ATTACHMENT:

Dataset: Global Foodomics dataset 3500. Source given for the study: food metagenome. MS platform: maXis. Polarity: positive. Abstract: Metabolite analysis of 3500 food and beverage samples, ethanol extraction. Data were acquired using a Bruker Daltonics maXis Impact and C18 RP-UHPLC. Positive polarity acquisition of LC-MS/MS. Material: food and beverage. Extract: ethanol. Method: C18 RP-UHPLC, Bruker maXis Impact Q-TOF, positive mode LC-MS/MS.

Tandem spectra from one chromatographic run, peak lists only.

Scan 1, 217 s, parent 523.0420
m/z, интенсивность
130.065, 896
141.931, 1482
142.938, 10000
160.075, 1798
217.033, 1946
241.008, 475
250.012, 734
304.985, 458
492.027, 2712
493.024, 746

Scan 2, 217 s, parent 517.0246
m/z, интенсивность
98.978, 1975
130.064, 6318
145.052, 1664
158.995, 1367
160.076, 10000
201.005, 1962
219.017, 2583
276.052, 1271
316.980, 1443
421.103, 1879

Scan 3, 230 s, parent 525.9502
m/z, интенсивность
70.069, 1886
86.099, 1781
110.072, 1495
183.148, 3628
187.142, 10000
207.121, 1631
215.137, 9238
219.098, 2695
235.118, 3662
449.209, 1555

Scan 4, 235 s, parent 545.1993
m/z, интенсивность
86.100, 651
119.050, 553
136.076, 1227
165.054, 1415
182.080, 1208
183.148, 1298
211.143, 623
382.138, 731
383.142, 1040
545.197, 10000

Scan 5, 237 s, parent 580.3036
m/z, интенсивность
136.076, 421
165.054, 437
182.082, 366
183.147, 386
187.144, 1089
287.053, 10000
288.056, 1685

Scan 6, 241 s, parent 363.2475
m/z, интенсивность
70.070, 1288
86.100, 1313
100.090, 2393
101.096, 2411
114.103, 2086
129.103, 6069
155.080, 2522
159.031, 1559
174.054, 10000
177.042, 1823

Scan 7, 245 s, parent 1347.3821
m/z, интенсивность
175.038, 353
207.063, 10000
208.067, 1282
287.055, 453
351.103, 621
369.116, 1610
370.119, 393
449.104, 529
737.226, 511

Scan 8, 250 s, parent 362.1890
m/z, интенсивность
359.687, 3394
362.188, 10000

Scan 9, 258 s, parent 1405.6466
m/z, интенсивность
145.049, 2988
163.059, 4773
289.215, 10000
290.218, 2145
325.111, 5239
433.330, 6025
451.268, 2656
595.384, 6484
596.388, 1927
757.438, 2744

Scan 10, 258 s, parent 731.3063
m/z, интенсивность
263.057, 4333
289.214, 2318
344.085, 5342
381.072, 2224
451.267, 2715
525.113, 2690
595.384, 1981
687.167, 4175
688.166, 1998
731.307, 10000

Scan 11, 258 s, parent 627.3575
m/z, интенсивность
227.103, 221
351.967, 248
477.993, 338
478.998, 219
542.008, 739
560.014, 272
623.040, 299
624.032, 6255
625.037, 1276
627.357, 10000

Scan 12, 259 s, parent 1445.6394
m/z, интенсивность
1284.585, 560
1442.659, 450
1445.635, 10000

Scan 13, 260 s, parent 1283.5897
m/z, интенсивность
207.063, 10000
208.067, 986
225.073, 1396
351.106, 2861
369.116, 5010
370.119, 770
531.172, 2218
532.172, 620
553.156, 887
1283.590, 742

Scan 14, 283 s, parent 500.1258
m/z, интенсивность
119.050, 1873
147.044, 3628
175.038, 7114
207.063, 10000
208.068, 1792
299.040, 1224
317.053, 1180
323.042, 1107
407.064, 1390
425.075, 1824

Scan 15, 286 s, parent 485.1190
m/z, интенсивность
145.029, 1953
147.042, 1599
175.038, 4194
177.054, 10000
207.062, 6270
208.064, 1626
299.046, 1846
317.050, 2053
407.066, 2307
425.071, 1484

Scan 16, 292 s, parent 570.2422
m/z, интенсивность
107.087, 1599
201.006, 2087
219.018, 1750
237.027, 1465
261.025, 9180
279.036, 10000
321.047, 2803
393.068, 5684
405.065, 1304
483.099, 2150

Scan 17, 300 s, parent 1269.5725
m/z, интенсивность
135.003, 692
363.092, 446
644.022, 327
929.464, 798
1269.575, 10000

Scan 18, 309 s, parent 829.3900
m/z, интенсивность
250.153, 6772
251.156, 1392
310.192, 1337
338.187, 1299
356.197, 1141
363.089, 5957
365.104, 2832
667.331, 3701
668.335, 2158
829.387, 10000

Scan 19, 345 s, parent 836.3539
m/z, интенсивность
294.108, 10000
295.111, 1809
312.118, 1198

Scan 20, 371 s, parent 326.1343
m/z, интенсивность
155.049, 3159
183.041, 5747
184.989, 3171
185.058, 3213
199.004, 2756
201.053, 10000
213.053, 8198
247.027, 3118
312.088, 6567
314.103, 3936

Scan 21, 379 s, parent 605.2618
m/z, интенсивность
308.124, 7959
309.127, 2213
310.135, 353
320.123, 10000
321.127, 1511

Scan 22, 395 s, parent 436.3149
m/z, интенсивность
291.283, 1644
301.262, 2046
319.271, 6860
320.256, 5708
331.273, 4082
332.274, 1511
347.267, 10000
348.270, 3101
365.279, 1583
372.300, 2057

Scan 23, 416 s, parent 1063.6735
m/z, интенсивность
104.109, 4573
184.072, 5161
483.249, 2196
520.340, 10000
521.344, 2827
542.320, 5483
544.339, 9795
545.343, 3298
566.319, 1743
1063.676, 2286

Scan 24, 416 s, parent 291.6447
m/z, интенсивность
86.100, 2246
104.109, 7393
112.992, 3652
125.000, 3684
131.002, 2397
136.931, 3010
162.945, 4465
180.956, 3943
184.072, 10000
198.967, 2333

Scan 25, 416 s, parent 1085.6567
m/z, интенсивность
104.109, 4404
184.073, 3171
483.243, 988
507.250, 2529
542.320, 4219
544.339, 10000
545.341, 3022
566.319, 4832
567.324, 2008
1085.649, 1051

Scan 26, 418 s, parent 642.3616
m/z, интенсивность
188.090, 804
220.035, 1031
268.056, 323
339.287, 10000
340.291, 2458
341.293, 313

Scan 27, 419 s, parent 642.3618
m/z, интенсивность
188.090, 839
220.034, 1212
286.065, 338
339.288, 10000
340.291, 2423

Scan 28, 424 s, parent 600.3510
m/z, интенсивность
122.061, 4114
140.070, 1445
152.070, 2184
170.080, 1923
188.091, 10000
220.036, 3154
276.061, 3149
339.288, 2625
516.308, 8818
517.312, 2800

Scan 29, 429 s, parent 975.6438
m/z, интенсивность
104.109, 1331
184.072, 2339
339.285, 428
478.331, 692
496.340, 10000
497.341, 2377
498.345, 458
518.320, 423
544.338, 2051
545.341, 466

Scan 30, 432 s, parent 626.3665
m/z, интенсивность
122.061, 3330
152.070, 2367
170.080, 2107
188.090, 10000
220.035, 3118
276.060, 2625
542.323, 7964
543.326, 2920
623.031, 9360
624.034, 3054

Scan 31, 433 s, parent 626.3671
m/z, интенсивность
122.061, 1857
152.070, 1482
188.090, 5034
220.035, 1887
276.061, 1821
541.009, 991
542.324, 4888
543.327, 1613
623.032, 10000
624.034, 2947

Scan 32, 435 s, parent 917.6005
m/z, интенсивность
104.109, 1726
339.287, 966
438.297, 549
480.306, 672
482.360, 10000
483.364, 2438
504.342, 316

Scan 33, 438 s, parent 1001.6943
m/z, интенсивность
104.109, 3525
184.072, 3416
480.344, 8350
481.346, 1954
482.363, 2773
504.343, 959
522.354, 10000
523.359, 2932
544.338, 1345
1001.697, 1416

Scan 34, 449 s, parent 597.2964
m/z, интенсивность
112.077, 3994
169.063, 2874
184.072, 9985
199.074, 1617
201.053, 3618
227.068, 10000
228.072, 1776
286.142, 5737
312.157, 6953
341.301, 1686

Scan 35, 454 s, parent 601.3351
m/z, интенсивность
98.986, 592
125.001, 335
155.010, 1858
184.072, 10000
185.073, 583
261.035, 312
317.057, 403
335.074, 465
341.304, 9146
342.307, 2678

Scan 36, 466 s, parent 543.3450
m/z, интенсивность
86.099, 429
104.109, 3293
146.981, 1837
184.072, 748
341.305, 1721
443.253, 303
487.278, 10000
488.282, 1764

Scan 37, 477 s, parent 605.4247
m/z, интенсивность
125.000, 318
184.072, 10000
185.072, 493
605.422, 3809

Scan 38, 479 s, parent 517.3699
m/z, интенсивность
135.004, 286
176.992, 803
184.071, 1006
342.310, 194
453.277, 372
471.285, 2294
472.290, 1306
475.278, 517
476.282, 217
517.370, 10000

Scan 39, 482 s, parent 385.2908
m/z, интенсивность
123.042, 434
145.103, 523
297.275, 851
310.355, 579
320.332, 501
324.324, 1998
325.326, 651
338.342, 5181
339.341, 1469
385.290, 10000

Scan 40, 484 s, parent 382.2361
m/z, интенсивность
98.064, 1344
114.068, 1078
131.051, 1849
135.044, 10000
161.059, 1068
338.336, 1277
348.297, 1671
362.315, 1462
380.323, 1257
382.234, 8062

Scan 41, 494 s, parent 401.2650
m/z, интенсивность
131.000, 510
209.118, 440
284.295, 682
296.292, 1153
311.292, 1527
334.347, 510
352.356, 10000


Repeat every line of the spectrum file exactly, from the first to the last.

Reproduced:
Dataset: Global Foodomics dataset 3500. Source given for the study: food metagenome. MS platform: maXis. Polarity: positive. Abstract: Metabolite analysis of 3500 food and beverage samples, ethanol extraction. Data were acquired using a Bruker Daltonics maXis Impact and C18 RP-UHPLC. Positive polarity acquisition of LC-MS/MS. Material: food and beverage. Extract: ethanol. Method: C18 RP-UHPLC, Bruker maXis Impact Q-TOF, positive mode LC-MS/MS.

Tandem spectra from one chromatographic run, peak lists only.

Scan 1, 217 s, parent 523.0420
m/z, интенсивность
130.065, 896
141.931, 1482
142.938, 10000
160.075, 1798
217.033, 1946
241.008, 475
250.012, 734
304.985, 458
492.027, 2712
493.024, 746

Scan 2, 217 s, parent 517.0246
m/z, интенсивность
98.978, 1975
130.064, 6318
145.052, 1664
158.995, 1367
160.076, 10000
201.005, 1962
219.017, 2583
276.052, 1271
316.980, 1443
421.103, 1879

Scan 3, 230 s, parent 525.9502
m/z, интенсивность
70.069, 1886
86.099, 1781
110.072, 1495
183.148, 3628
187.142, 10000
207.121, 1631
215.137, 9238
219.098, 2695
235.118, 3662
449.209, 1555

Scan 4, 235 s, parent 545.1993
m/z, интенсивность
86.100, 651
119.050, 553
136.076, 1227
165.054, 1415
182.080, 1208
183.148, 1298
211.143, 623
382.138, 731
383.142, 1040
545.197, 10000

Scan 5, 237 s, parent 580.3036
m/z, интенсивность
136.076, 421
165.054, 437
182.082, 366
183.147, 386
187.144, 1089
287.053, 10000
288.056, 1685

Scan 6, 241 s, parent 363.2475
m/z, интенсивность
70.070, 1288
86.100, 1313
100.090, 2393
101.096, 2411
114.103, 2086
129.103, 6069
155.080, 2522
159.031, 1559
174.054, 10000
177.042, 1823

Scan 7, 245 s, parent 1347.3821
m/z, интенсивность
175.038, 353
207.063, 10000
208.067, 1282
287.055, 453
351.103, 621
369.116, 1610
370.119, 393
449.104, 529
737.226, 511

Scan 8, 250 s, parent 362.1890
m/z, интенсивность
359.687, 3394
362.188, 10000

Scan 9, 258 s, parent 1405.6466
m/z, интенсивность
145.049, 2988
163.059, 4773
289.215, 10000
290.218, 2145
325.111, 5239
433.330, 6025
451.268, 2656
595.384, 6484
596.388, 1927
757.438, 2744

Scan 10, 258 s, parent 731.3063
m/z, интенсивность
263.057, 4333
289.214, 2318
344.085, 5342
381.072, 2224
451.267, 2715
525.113, 2690
595.384, 1981
687.167, 4175
688.166, 1998
731.307, 10000

Scan 11, 258 s, parent 627.3575
m/z, интенсивность
227.103, 221
351.967, 248
477.993, 338
478.998, 219
542.008, 739
560.014, 272
623.040, 299
624.032, 6255
625.037, 1276
627.357, 10000

Scan 12, 259 s, parent 1445.6394
m/z, интенсивность
1284.585, 560
1442.659, 450
1445.635, 10000

Scan 13, 260 s, parent 1283.5897
m/z, интенсивность
207.063, 10000
208.067, 986
225.073, 1396
351.106, 2861
369.116, 5010
370.119, 770
531.172, 2218
532.172, 620
553.156, 887
1283.590, 742

Scan 14, 283 s, parent 500.1258
m/z, интенсивность
119.050, 1873
147.044, 3628
175.038, 7114
207.063, 10000
208.068, 1792
299.040, 1224
317.053, 1180
323.042, 1107
407.064, 1390
425.075, 1824

Scan 15, 286 s, parent 485.1190
m/z, интенсивность
145.029, 1953
147.042, 1599
175.038, 4194
177.054, 10000
207.062, 6270
208.064, 1626
299.046, 1846
317.050, 2053
407.066, 2307
425.071, 1484

Scan 16, 292 s, parent 570.2422
m/z, интенсивность
107.087, 1599
201.006, 2087
219.018, 1750
237.027, 1465
261.025, 9180
279.036, 10000
321.047, 2803
393.068, 5684
405.065, 1304
483.099, 2150

Scan 17, 300 s, parent 1269.5725
m/z, интенсивность
135.003, 692
363.092, 446
644.022, 327
929.464, 798
1269.575, 10000

Scan 18, 309 s, parent 829.3900
m/z, интенсивность
250.153, 6772
251.156, 1392
310.192, 1337
338.187, 1299
356.197, 1141
363.089, 5957
365.104, 2832
667.331, 3701
668.335, 2158
829.387, 10000

Scan 19, 345 s, parent 836.3539
m/z, интенсивность
294.108, 10000
295.111, 1809
312.118, 1198

Scan 20, 371 s, parent 326.1343
m/z, интенсивность
155.049, 3159
183.041, 5747
184.989, 3171
185.058, 3213
199.004, 2756
201.053, 10000
213.053, 8198
247.027, 3118
312.088, 6567
314.103, 3936

Scan 21, 379 s, parent 605.2618
m/z, интенсивность
308.124, 7959
309.127, 2213
310.135, 353
320.123, 10000
321.127, 1511

Scan 22, 395 s, parent 436.3149
m/z, интенсивность
291.283, 1644
301.262, 2046
319.271, 6860
320.256, 5708
331.273, 4082
332.274, 1511
347.267, 10000
348.270, 3101
365.279, 1583
372.300, 2057

Scan 23, 416 s, parent 1063.6735
m/z, интенсивность
104.109, 4573
184.072, 5161
483.249, 2196
520.340, 10000
521.344, 2827
542.320, 5483
544.339, 9795
545.343, 3298
566.319, 1743
1063.676, 2286

Scan 24, 416 s, parent 291.6447
m/z, интенсивность
86.100, 2246
104.109, 7393
112.992, 3652
125.000, 3684
131.002, 2397
136.931, 3010
162.945, 4465
180.956, 3943
184.072, 10000
198.967, 2333

Scan 25, 416 s, parent 1085.6567
m/z, интенсивность
104.109, 4404
184.073, 3171
483.243, 988
507.250, 2529
542.320, 4219
544.339, 10000
545.341, 3022
566.319, 4832
567.324, 2008
1085.649, 1051

Scan 26, 418 s, parent 642.3616
m/z, интенсивность
188.090, 804
220.035, 1031
268.056, 323
339.287, 10000
340.291, 2458
341.293, 313

Scan 27, 419 s, parent 642.3618
m/z, интенсивность
188.090, 839
220.034, 1212
286.065, 338
339.288, 10000
340.291, 2423

Scan 28, 424 s, parent 600.3510
m/z, интенсивность
122.061, 4114
140.070, 1445
152.070, 2184
170.080, 1923
188.091, 10000
220.036, 3154
276.061, 3149
339.288, 2625
516.308, 8818
517.312, 2800

Scan 29, 429 s, parent 975.6438
m/z, интенсивность
104.109, 1331
184.072, 2339
339.285, 428
478.331, 692
496.340, 10000
497.341, 2377
498.345, 458
518.320, 423
544.338, 2051
545.341, 466

Scan 30, 432 s, parent 626.3665
m/z, интенсивность
122.061, 3330
152.070, 2367
170.080, 2107
188.090, 10000
220.035, 3118
276.060, 2625
542.323, 7964
543.326, 2920
623.031, 9360
624.034, 3054

Scan 31, 433 s, parent 626.3671
m/z, интенсивность
122.061, 1857
152.070, 1482
188.090, 5034
220.035, 1887
276.061, 1821
541.009, 991
542.324, 4888
543.327, 1613
623.032, 10000
624.034, 2947

Scan 32, 435 s, parent 917.6005
m/z, интенсивность
104.109, 1726
339.287, 966
438.297, 549
480.306, 672
482.360, 10000
483.364, 2438
504.342, 316

Scan 33, 438 s, parent 1001.6943
m/z, интенсивность
104.109, 3525
184.072, 3416
480.344, 8350
481.346, 1954
482.363, 2773
504.343, 959
522.354, 10000
523.359, 2932
544.338, 1345
1001.697, 1416

Scan 34, 449 s, parent 597.2964
m/z, интенсивность
112.077, 3994
169.063, 2874
184.072, 9985
199.074, 1617
201.053, 3618
227.068, 10000
228.072, 1776
286.142, 5737
312.157, 6953
341.301, 1686

Scan 35, 454 s, parent 601.3351
m/z, интенсивность
98.986, 592
125.001, 335
155.010, 1858
184.072, 10000
185.073, 583
261.035, 312
317.057, 403
335.074, 465
341.304, 9146
342.307, 2678

Scan 36, 466 s, parent 543.3450
m/z, интенсивность
86.099, 429
104.109, 3293
146.981, 1837
184.072, 748
341.305, 1721
443.253, 303
487.278, 10000
488.282, 1764

Scan 37, 477 s, parent 605.4247
m/z, интенсивность
125.000, 318
184.072, 10000
185.072, 493
605.422, 3809

Scan 38, 479 s, parent 517.3699
m/z, интенсивность
135.004, 286
176.992, 803
184.071, 1006
342.310, 194
453.277, 372
471.285, 2294
472.290, 1306
475.278, 517
476.282, 217
517.370, 10000

Scan 39, 482 s, parent 385.2908
m/z, интенсивность
123.042, 434
145.103, 523
297.275, 851
310.355, 579
320.332, 501
324.324, 1998
325.326, 651
338.342, 5181
339.341, 1469
385.290, 10000

Scan 40, 484 s, parent 382.2361
m/z, интенсивность
98.064, 1344
114.068, 1078
131.051, 1849
135.044, 10000
161.059, 1068
338.336, 1277
348.297, 1671
362.315, 1462
380.323, 1257
382.234, 8062

Scan 41, 494 s, parent 401.2650
m/z, интенсивность
131.000, 510
209.118, 440
284.295, 682
296.292, 1153
311.292, 1527
334.347, 510
352.356, 10000